7. Cantarel BL, Coutinho PM, Rancurel C, Bernard T, Lombard V, Henrissat B (2009) The carbohydrate-active EnZymes database (CAZy): an expert resource for glycogenomics. Nucleic Acids Res 37(Database):D233–D238.  https://doi.org/10.1093/nar/gkn663 CrossRefPubMedGoogle Scholar
  8. Cerqueira GC, Arnaud MB, Inglis DO, Skrzypek MS, Binkley G, Simison M, Miyasato SR, Binkley J, Orvis J, Shah P, Wymore F, Sherlock G, Wortman JR (2014) The Aspergillus Genome Database : multispecies curation and incorporation of RNA-Seq data to improve structural gene annotations. Nucleic Acids Res 42:705–710.  https://doi.org/10.1093/nar/gkt1029 CrossRefGoogle Scholar
  9. Charavgi MD, Dimarogona M, Topakas E, Christakopoulos P, Chrysina ED (2013) The structure of a novel glucuronoyl esterase from Myceliophthora thermophila gives new insights into its role as a potential biocatalyst. Acta Crystallogr Sect D Biol Crystallogr 69(1):63–73.  https://doi.org/10.1107/S0907444912042400 CrossRefGoogle Scholar
  10. Clark SE, Muslin EH, Henson CA (2004) Effect of adding and removing N-glycosylation recognition sites on the thermostability of barley α-glucosidase. Protein Eng Des Sel 17(3):245–249.  https://doi.org/10.1093/protein/gzh028 CrossRefPubMedGoogle Scholar
  11. d’Errico C, Jørgensen JO, Krogh KBRM, Spodsberg N, Madsen R, Monrad RN (2015) Enzymatic degradation of lignin-carbohydrate complexes (LCCs): model studies using a fungal glucuronoyl esterase from Cerrena unicolor. Biotechnol Bioeng 112(5):914–922.  https://doi.org/10.1002/bit.25508 CrossRefPubMedGoogle Scholar
  12. d’Errico C, Börjesson J, Ding H, Krogh KBRM, Spodsberg N, Madsen R, Monrad RN (2016) Improved biomass degradation using fungal glucuronoyl esterases-hydrolysis of natural corn fiber substrate. J Biotechnol 219:117–123.  https://doi.org/10.1016/j.jbiotec.2015.12.024 CrossRefPubMedGoogle Scholar
  13. De Santi C, Willassen NP, Williamson A (2016) Biochemical characterization of a family 15 carbohydrate esterase from a bacterial marine arctic metagenome. PLoS One 11(7):1–22.  https://doi.org/10.1371/journal.pone.0159345 CrossRefGoogle Scholar
  14. Ďuranová M, Hirsch J, Kolenová K, Biely P (2009a) Fungal glucuronoyl esterases and substrate uronic acid recognition. Biosci Biotechnol Biochem 73(11):2483–2487.  https://doi.org/10.1271/bbb.90486 CrossRefPubMedGoogle Scholar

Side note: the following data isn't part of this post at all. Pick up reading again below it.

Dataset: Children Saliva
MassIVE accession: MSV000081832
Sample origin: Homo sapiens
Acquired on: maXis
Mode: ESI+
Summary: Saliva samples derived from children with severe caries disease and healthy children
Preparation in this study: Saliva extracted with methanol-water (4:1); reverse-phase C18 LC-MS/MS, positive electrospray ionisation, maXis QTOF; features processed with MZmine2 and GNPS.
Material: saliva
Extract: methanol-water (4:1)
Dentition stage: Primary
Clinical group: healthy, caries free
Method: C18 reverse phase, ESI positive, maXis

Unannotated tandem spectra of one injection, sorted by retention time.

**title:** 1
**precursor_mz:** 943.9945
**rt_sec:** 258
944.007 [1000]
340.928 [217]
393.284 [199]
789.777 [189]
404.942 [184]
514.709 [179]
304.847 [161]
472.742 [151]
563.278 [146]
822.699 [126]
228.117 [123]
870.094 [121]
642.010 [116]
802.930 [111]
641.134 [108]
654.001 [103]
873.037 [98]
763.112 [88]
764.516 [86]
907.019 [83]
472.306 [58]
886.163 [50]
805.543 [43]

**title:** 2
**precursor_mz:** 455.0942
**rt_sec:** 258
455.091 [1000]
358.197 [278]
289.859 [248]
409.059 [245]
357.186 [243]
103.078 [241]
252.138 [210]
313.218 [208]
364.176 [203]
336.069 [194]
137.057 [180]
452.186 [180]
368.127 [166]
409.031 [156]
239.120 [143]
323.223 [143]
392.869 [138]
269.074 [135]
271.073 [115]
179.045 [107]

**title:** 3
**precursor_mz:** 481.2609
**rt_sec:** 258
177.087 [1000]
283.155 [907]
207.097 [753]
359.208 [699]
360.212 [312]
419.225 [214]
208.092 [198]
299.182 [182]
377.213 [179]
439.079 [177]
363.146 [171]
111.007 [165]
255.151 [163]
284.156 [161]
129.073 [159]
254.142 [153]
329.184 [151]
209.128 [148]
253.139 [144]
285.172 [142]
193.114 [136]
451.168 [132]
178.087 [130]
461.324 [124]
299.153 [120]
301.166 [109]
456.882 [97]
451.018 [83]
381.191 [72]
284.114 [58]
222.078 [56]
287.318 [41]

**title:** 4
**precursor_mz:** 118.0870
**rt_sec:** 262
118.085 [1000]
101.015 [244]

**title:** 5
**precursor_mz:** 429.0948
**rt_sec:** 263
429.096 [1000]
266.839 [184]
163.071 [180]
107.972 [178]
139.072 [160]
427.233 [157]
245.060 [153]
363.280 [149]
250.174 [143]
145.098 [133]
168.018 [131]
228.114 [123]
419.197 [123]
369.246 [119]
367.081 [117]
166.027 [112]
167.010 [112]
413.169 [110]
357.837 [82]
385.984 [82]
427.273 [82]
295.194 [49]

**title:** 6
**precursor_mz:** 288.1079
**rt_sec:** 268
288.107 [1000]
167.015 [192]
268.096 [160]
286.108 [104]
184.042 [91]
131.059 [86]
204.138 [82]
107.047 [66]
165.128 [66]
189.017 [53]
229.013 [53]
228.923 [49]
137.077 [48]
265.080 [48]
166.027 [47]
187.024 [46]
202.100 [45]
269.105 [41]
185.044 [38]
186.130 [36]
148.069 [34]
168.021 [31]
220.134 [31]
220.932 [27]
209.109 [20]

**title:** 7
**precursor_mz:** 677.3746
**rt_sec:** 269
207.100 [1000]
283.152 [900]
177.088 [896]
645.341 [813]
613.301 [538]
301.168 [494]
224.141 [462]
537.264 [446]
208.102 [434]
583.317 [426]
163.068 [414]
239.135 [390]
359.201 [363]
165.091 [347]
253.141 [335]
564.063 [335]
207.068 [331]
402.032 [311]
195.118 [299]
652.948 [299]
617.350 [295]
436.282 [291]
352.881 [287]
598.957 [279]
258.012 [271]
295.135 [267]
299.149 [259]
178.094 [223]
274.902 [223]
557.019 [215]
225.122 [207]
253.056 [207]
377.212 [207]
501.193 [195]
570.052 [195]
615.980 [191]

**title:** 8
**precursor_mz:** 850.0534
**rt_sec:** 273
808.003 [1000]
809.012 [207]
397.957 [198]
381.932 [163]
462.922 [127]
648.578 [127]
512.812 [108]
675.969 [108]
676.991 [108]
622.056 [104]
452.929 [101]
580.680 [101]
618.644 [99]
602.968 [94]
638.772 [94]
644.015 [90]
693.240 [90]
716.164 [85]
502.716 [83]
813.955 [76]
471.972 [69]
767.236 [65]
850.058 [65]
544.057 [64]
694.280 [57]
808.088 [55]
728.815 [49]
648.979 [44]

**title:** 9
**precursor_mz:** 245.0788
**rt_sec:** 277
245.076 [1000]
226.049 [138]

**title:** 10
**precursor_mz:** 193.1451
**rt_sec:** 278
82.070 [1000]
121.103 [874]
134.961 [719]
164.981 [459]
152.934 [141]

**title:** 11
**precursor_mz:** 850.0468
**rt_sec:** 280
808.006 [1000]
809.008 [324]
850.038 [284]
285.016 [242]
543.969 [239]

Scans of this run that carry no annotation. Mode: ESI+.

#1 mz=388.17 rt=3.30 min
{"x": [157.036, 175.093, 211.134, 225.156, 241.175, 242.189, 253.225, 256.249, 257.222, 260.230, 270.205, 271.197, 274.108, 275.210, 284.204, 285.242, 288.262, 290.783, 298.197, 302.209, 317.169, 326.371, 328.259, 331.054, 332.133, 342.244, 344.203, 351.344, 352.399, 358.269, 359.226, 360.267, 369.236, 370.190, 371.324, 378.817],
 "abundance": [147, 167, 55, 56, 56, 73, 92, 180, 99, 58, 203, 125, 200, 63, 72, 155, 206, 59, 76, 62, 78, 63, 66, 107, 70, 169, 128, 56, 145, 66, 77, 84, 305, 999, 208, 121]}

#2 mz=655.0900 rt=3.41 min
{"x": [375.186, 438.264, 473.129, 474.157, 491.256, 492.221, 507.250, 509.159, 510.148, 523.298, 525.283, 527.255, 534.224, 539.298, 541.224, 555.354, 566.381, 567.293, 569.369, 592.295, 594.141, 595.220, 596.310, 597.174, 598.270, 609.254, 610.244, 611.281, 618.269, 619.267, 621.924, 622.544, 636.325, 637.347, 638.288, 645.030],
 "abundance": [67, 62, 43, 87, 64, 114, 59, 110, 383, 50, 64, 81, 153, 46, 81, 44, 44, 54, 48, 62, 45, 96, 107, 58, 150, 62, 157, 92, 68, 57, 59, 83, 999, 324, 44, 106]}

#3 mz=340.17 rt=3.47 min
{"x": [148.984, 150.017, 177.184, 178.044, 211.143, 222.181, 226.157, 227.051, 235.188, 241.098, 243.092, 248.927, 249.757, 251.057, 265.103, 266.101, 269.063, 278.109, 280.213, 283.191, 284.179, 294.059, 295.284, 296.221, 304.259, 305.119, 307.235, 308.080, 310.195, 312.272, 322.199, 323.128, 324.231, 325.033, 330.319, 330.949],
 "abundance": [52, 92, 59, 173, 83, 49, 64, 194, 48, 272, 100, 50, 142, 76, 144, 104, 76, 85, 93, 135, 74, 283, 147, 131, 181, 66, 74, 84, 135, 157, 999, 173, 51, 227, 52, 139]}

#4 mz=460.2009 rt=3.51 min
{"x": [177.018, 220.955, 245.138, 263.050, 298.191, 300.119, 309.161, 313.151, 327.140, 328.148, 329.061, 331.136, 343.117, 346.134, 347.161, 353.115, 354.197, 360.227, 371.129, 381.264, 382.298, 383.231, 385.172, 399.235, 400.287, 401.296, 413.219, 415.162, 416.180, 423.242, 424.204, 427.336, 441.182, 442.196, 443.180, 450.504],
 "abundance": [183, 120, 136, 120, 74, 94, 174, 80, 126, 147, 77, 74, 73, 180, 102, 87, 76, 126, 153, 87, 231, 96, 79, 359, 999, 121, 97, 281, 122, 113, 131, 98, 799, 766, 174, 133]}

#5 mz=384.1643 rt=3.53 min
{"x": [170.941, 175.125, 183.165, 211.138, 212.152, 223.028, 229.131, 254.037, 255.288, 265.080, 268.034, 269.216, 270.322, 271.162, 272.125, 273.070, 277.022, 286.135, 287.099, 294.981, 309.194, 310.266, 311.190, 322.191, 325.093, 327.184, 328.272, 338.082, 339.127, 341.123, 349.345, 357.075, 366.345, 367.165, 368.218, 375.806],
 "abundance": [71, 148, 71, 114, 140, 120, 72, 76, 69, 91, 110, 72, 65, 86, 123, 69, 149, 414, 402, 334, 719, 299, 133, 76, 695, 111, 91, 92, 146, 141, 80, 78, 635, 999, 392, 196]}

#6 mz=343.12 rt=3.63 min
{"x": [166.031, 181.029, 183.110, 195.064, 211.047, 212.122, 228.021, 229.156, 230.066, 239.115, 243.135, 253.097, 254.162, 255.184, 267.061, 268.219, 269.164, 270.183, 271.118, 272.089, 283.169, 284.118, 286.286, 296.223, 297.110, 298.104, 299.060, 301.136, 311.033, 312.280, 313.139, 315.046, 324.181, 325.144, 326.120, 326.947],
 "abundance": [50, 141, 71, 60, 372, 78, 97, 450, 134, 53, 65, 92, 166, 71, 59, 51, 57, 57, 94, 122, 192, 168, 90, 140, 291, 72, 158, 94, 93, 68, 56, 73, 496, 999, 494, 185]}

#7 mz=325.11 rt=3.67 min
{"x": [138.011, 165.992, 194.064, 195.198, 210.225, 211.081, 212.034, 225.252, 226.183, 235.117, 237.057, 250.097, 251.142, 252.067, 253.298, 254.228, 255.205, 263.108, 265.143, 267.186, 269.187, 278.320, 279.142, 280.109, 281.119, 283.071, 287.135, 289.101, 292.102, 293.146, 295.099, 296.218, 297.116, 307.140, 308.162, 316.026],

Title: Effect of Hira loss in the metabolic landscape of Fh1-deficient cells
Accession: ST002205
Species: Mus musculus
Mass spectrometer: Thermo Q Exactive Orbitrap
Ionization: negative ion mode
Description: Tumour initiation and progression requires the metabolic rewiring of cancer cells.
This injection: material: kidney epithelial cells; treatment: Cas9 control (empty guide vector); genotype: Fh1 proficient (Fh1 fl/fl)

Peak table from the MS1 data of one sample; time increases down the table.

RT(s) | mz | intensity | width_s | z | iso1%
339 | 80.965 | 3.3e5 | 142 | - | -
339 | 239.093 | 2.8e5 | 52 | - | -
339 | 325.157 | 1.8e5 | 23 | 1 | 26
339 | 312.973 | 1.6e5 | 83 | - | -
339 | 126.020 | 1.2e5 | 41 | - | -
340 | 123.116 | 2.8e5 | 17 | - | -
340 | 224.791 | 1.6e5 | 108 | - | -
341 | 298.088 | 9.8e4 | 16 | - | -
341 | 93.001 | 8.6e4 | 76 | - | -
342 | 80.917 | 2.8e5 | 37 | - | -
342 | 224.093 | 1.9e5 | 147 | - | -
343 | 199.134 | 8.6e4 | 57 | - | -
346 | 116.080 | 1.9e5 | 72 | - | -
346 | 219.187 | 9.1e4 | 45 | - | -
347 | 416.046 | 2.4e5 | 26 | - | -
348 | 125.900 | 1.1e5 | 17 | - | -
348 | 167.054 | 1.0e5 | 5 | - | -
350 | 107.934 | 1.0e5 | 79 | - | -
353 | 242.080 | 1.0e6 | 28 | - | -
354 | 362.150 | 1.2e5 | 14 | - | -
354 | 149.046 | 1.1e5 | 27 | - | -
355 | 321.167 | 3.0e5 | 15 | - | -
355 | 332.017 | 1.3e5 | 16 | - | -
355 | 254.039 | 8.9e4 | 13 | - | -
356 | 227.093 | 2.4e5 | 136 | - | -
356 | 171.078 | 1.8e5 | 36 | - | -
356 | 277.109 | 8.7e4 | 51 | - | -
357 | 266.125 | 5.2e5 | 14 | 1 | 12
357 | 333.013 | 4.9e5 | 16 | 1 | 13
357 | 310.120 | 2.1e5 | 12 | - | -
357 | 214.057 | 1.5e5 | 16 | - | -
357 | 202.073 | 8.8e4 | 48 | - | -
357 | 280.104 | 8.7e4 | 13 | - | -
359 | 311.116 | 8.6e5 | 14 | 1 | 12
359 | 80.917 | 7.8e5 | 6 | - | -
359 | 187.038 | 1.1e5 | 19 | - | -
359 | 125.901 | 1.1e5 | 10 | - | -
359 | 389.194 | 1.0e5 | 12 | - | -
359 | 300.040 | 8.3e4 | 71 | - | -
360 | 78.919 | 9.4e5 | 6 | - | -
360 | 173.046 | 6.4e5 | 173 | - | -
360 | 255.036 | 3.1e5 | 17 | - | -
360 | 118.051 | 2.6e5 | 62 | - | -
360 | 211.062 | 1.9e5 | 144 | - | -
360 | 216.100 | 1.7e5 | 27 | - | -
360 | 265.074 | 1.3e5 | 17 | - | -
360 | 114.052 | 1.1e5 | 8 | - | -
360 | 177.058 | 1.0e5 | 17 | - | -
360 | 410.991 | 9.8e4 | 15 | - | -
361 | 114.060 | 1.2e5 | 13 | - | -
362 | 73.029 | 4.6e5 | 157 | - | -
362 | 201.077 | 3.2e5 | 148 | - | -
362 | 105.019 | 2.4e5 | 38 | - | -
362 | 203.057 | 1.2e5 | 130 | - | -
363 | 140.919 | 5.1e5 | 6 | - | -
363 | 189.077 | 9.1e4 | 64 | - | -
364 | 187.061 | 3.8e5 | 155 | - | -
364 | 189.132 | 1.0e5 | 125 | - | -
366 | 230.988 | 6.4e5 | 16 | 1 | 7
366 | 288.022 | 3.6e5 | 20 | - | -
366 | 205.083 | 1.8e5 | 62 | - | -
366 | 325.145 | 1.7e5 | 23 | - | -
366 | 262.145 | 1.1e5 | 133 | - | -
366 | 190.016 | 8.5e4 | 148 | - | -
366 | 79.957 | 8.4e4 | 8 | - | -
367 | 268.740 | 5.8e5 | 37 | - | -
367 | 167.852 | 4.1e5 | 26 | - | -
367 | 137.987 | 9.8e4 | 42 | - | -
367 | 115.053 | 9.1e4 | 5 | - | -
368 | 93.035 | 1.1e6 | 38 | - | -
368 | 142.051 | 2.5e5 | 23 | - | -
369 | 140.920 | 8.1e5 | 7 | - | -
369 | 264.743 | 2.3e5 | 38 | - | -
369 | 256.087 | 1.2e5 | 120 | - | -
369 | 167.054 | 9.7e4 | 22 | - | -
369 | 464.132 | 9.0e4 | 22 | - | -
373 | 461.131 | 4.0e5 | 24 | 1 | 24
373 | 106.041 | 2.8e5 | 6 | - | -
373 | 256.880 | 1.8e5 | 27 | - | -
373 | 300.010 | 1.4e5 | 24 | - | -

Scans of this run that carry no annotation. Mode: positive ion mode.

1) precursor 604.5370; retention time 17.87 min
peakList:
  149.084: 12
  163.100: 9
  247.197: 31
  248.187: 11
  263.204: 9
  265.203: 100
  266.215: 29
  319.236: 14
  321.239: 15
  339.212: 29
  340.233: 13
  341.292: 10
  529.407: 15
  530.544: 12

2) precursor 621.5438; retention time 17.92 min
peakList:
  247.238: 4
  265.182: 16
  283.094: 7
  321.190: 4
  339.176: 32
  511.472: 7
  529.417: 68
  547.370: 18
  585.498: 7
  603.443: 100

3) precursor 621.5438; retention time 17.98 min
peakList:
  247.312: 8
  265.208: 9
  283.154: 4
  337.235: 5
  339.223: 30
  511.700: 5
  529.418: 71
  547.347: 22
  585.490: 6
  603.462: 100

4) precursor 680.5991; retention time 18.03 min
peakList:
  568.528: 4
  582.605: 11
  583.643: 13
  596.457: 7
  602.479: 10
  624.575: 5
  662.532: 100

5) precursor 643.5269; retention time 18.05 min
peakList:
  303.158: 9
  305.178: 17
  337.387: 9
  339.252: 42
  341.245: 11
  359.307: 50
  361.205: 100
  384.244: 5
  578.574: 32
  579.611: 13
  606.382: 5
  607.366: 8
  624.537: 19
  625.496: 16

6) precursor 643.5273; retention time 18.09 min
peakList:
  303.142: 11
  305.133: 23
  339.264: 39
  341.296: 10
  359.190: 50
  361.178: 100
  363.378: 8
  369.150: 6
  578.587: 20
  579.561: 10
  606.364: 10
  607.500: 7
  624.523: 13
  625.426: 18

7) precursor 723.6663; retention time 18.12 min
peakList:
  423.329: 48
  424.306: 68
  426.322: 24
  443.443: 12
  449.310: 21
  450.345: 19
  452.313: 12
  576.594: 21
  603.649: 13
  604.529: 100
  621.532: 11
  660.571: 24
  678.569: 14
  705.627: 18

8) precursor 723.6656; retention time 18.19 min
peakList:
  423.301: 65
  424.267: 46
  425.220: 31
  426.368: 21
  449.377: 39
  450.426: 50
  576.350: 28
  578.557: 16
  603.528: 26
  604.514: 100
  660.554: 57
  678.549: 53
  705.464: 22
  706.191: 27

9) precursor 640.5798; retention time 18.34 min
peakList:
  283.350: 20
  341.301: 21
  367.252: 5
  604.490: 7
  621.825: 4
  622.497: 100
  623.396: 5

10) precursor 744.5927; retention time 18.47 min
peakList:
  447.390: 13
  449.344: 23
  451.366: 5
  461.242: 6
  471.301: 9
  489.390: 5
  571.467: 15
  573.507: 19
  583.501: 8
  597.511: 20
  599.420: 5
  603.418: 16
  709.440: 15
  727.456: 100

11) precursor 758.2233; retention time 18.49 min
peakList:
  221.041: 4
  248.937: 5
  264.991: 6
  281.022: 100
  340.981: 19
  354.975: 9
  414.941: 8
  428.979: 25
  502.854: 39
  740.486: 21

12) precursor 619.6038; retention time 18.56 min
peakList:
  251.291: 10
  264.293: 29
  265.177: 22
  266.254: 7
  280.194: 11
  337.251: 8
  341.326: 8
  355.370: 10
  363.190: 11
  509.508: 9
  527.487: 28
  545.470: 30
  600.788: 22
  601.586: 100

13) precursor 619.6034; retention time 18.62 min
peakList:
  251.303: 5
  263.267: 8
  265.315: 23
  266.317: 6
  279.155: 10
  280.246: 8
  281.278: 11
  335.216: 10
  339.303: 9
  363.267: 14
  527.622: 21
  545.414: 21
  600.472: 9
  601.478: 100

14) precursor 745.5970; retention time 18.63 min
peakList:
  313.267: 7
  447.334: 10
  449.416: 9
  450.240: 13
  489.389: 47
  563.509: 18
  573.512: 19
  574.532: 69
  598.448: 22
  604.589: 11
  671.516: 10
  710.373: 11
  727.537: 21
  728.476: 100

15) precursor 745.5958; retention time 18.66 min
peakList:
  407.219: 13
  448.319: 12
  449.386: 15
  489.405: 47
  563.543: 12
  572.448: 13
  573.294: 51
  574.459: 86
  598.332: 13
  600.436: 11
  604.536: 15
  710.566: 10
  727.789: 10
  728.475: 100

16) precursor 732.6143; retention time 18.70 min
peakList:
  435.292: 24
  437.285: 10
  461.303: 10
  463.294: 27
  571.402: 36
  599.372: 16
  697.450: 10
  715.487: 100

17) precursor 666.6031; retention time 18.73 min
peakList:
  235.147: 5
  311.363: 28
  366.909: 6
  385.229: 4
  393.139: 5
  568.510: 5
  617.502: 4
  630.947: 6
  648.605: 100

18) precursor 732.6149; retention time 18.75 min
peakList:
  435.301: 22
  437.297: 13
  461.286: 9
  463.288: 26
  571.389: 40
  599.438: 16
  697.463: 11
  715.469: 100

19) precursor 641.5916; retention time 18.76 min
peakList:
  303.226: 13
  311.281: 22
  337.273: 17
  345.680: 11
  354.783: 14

15. Ďuranová M, Špániková S, Wösten HAB, Biely P, De Vries RP (2009b) Two glucuronoyl esterases of Phanerochaete chrysosporium. Arch Microbiol 191(2):133–140.  https://doi.org/10.1007/s00203-008-0434-y CrossRefPubMedGoogle Scholar
  16. Grosdidier A, Zoete V, Michielin O (2011) SwissDock, a protein-small molecule docking web service based on EADock DSS. Nucleic Acids Res 39(suppl):270–277.  https://doi.org/10.1093/nar/gkr366 CrossRefGoogle Scholar
  17. Han Y, Lei XG (1999) Role of glycosylation in the functional expression of an Aspergillus niger phytase (phyA) in Pichia pastoris. Arch Biochem Biophys 364(1):83–90.  https://doi.org/10.1006/abbi.1999.1115 CrossRefPubMedGoogle Scholar
  18. Hüttner S, Klaubauf S, de Vries RP, Olsson L (2017) Characterisation of three fungal glucuronoyl esterases on glucuronic acid ester model compounds. Appl Microbiol Biotechnol 101(13):5301–5311.  https://doi.org/10.1007/s00253-017-8266-9 CrossRefPubMedPubMedCentralGoogle Scholar
  19. Huynh HH, Arioka M (2016) Functional expression and characterization of a glucuronoyl esterase from the fungus Neurospora crassa: identification of novel consensus sequences. J Gen Appl Microbiol 62(5):1–8.  https://doi.org/10.2323/jgam.2016.03.004 CrossRefGoogle Scholar
  20. Jeffries TW (1994) Biodegradation of lignin and hemicelluloses. In: Ratledge C (ed) Biochemistry of microbial degradation. Kluwer academic Publisher, Madison, pp 233–277CrossRefGoogle Scholar
  21. Katsimpouras C, Bénarouche A, Navarro D, Karpusas M, Dimarogona M, Berrin JG, Christakopoulos P, Topakas E (2014) Enzymatic synthesis of model substrates recognized by glucuronoyl esterases from Podospora anserina and Myceliophthora thermophila. Appl Microbiol Biotechnol 98(12):5507–5516.  https://doi.org/10.1007/s00253-014-5542-9 CrossRefPubMedGoogle Scholar